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A report by the American Association of University Women calls distance education the "third shift." The author, Cheris Kramarae, a feminist scholar, says online learning is on the rise and women make up the majority of students for online courses taken from universities. Sixty percent of online learners are more than 25 years old and female, according to the report.
Working mothers interested in furthering their education are doing so online and adding a difficult "third shift" to their responsibilities as mothers and employees. While most of the more than 500 women and men surveyed for the study identify numerous benefits to online learning, many also express anxiety about fulfilling their other roles while having to study, do research and write papers. Many respondents stated that they often do their coursework while other family members are sleeping.
"For all the of the benefits of distance learning for women, these student still have to make tremendous sacrifices to balance the demands of work (first shift), family (second shift) and school (third shift)," Karmarae said. "Despite the motivation and dedication online learners demonstrate, our study found that many are still made to feel they are letting their families down when they try to further their education."
According to the report, the perception of an online learner as a pragmatist, searching for one or two courses "a la carte" to boost their job prospects, may be inaccurate. The majority of virtual students surveyed had educational goals and aspirations similar to those of traditional-age students attending traditional brick and mortar colleges and universities. Most were taking online courses in pursuit of a degree and for the satisfaction of learning and the sense of accomplishment that this would provide.
"Online students are seeking the same intellectual engagement and richness that students see in the traditional context," Kramarae said. "It's important that online learning not give short shrift to these goals and priorities."
Perceived Advantages of Distance Learning
Women give distance learning high marks for many of its qualities:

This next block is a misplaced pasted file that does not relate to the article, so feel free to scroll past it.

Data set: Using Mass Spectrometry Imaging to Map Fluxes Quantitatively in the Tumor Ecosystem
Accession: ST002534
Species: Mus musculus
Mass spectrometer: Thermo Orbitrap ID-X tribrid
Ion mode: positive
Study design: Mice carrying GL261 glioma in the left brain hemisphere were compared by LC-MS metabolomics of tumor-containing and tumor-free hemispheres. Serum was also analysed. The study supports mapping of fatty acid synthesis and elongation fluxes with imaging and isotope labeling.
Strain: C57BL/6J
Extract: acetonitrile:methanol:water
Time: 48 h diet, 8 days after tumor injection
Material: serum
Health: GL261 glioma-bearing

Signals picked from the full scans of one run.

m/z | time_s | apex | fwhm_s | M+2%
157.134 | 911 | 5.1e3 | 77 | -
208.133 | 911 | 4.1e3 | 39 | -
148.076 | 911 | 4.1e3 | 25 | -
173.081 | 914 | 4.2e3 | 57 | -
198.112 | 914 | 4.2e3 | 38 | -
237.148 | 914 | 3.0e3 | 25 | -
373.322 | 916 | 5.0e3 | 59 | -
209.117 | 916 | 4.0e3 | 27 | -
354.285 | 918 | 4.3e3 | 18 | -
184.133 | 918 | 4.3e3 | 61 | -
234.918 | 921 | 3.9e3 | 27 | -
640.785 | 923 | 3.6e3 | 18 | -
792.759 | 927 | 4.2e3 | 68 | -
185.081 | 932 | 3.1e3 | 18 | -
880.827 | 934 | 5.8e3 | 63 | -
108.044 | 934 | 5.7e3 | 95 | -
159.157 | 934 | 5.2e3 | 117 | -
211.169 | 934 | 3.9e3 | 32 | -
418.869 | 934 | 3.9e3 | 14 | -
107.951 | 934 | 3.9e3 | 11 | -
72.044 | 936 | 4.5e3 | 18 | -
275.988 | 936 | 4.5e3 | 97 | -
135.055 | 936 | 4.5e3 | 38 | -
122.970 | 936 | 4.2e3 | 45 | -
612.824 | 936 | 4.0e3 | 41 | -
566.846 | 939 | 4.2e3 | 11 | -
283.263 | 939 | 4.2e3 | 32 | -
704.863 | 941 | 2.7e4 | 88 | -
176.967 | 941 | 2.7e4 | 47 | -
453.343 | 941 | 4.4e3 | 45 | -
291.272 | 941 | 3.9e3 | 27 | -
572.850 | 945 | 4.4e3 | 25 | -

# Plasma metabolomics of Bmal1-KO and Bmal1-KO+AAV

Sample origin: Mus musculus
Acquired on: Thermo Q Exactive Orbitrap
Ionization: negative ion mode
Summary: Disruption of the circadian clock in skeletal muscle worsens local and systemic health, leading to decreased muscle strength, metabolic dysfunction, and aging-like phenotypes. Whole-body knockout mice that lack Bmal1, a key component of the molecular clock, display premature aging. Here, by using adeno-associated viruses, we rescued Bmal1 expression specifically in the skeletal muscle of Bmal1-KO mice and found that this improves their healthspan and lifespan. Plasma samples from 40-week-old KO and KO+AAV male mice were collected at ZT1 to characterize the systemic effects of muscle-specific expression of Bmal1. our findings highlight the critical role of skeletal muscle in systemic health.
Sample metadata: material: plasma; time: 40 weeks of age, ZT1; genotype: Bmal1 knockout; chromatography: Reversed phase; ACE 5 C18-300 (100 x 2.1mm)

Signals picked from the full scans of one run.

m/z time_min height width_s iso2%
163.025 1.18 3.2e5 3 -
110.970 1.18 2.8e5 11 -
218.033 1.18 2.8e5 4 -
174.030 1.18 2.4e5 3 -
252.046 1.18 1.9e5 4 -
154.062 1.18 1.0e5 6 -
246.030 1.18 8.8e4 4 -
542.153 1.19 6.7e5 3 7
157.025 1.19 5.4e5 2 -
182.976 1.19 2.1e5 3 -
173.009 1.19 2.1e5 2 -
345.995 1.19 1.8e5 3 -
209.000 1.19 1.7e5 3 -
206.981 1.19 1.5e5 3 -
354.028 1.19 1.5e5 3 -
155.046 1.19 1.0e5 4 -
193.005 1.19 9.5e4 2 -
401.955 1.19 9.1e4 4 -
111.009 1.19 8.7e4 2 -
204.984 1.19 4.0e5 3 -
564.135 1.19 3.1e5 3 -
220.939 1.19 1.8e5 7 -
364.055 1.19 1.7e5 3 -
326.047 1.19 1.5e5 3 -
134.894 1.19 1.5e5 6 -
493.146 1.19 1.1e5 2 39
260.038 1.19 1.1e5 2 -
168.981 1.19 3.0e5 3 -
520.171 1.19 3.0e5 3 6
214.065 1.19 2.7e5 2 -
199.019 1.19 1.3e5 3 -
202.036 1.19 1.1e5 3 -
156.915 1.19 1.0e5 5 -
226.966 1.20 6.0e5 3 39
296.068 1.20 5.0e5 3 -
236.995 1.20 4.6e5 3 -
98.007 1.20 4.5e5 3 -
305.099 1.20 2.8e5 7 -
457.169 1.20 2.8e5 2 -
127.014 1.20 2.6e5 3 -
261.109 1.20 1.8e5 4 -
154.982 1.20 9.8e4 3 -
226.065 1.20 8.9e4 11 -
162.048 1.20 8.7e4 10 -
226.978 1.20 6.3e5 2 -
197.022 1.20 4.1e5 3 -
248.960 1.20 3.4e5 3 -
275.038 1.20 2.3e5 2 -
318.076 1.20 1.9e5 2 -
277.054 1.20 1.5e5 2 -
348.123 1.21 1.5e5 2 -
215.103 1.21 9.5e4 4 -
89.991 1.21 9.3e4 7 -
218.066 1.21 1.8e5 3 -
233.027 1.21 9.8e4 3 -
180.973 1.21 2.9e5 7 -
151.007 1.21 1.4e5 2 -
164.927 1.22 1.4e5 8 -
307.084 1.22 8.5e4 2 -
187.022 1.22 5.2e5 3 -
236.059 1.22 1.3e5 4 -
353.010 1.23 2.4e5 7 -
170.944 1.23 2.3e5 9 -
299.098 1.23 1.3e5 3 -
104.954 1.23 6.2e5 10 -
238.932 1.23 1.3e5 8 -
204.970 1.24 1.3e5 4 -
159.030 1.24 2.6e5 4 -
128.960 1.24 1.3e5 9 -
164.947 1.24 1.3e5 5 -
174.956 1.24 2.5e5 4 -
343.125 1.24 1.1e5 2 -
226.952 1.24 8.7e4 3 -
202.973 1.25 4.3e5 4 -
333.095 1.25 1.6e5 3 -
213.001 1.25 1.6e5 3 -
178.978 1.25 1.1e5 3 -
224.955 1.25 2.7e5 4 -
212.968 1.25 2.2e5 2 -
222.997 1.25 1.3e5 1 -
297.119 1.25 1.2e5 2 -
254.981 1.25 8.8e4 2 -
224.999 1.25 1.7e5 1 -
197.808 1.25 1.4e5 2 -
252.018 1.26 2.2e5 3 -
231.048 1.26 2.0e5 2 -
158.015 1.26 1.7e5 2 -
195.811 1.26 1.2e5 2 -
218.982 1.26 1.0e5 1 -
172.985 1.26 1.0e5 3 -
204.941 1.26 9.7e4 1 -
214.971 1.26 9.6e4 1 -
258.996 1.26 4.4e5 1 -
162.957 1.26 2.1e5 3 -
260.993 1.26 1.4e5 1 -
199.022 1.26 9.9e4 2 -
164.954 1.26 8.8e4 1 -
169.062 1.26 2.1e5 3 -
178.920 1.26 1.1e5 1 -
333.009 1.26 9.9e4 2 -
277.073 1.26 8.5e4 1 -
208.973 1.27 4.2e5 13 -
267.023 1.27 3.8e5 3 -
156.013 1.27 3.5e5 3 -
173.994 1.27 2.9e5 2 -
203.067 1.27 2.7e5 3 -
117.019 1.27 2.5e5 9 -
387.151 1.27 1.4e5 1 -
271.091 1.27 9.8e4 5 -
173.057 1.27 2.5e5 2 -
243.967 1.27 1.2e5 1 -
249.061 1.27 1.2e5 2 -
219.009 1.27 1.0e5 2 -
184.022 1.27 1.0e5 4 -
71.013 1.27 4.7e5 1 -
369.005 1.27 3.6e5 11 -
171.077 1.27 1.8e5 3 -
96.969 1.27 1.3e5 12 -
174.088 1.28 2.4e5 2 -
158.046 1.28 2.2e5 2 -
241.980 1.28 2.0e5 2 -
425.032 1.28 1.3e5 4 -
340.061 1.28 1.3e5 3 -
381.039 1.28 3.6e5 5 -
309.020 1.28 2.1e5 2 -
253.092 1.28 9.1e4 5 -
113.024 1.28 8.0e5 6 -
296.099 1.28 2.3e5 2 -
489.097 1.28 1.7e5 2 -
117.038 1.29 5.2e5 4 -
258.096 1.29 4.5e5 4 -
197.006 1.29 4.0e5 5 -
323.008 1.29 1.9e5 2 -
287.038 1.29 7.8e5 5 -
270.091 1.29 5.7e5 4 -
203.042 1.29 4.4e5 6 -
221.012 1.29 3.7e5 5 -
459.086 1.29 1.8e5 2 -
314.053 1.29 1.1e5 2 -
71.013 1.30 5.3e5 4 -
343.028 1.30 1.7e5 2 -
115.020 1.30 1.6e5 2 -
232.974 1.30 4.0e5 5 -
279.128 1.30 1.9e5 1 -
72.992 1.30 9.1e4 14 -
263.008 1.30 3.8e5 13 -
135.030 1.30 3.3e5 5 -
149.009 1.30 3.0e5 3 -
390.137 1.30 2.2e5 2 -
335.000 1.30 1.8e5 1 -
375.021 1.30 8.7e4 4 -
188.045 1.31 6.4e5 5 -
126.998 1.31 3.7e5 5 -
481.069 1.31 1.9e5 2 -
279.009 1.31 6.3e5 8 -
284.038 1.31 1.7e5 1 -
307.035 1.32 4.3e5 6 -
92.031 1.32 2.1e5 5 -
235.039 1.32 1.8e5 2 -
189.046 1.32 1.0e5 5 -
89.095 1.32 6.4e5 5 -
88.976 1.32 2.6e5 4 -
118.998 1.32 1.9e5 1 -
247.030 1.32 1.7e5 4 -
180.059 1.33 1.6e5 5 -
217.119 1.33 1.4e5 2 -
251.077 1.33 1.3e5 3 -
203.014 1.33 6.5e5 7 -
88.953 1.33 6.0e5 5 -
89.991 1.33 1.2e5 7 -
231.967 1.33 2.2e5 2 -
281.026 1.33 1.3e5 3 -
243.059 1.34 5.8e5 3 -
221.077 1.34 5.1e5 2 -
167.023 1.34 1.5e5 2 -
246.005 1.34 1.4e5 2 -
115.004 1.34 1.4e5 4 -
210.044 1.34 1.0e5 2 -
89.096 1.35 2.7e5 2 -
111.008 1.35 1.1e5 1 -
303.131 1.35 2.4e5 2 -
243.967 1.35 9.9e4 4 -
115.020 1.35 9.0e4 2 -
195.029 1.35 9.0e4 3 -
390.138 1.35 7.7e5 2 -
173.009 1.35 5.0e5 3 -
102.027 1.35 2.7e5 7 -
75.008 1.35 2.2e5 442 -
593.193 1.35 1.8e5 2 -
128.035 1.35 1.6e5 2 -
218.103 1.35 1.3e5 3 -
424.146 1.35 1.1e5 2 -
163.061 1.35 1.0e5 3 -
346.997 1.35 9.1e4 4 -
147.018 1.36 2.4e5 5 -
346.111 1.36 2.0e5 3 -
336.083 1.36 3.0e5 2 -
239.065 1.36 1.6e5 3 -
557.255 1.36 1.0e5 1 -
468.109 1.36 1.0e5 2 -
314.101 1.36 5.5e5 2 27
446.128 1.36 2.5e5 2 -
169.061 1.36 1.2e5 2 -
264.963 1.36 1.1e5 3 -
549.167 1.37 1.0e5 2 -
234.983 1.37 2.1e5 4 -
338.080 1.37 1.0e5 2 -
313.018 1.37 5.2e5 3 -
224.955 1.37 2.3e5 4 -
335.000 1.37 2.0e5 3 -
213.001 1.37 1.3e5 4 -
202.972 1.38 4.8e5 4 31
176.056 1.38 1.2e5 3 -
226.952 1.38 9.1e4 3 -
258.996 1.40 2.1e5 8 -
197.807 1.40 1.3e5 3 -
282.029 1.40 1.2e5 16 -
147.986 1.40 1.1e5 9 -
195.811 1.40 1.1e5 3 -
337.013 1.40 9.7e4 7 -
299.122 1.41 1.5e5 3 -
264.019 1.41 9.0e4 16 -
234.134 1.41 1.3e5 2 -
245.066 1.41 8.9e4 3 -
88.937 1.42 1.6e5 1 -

Family and flexibility—they can be home for their family, learn at their own pace and do course work when they can "fit it in."
Minimizing costs—they save money and time on commuting and childcare.
Fulfillment—obtaining a degree to gaining useful knowledge that helps them fulfill personal goals.
Nontraditional age women students, in particular, comment that the "virtual classroom" minimizes the discomfort and alienation they sometimes experience on college campuses populated by 18- to 22-year-olds. As a 31-year-old legal secretary commented, "Because of my age, compared to the average college student, I feel I don't need the social aspect as much as someone younger may feel they need it. In fact, on some levels I'm happy not to have to deal with other students."
Many women reported that support at work and at home are important factors in their success. They also site personal traits such as self-motivation, organizational skills and independence as important.
Despite the positive aspects of online learning, there also are a number of factors that many of the women surveyed found discouraging, including the cost of tuition and equipment, the often-difficult course load and the fact that not all distance-learning programs are accredited.
Expand financial aid programs at universities and through employers to support part-time students currently unable to qualify because they are taking small course loads.
Involve more women administrators, teachers and students in the planning process for online courses.
Educate policymakers concerning the difficulties faced by working mothers who are seeking to continue their formal education through distance learning.
Broadly disseminate information on distance learning to reach populations of women—for example, welfare to work participants or older women-unlikely to visit traditional web sites for information.
Linda Thornburg is managing editor of iLinx.
Dec. 2001 / Reviewed Jan. 2004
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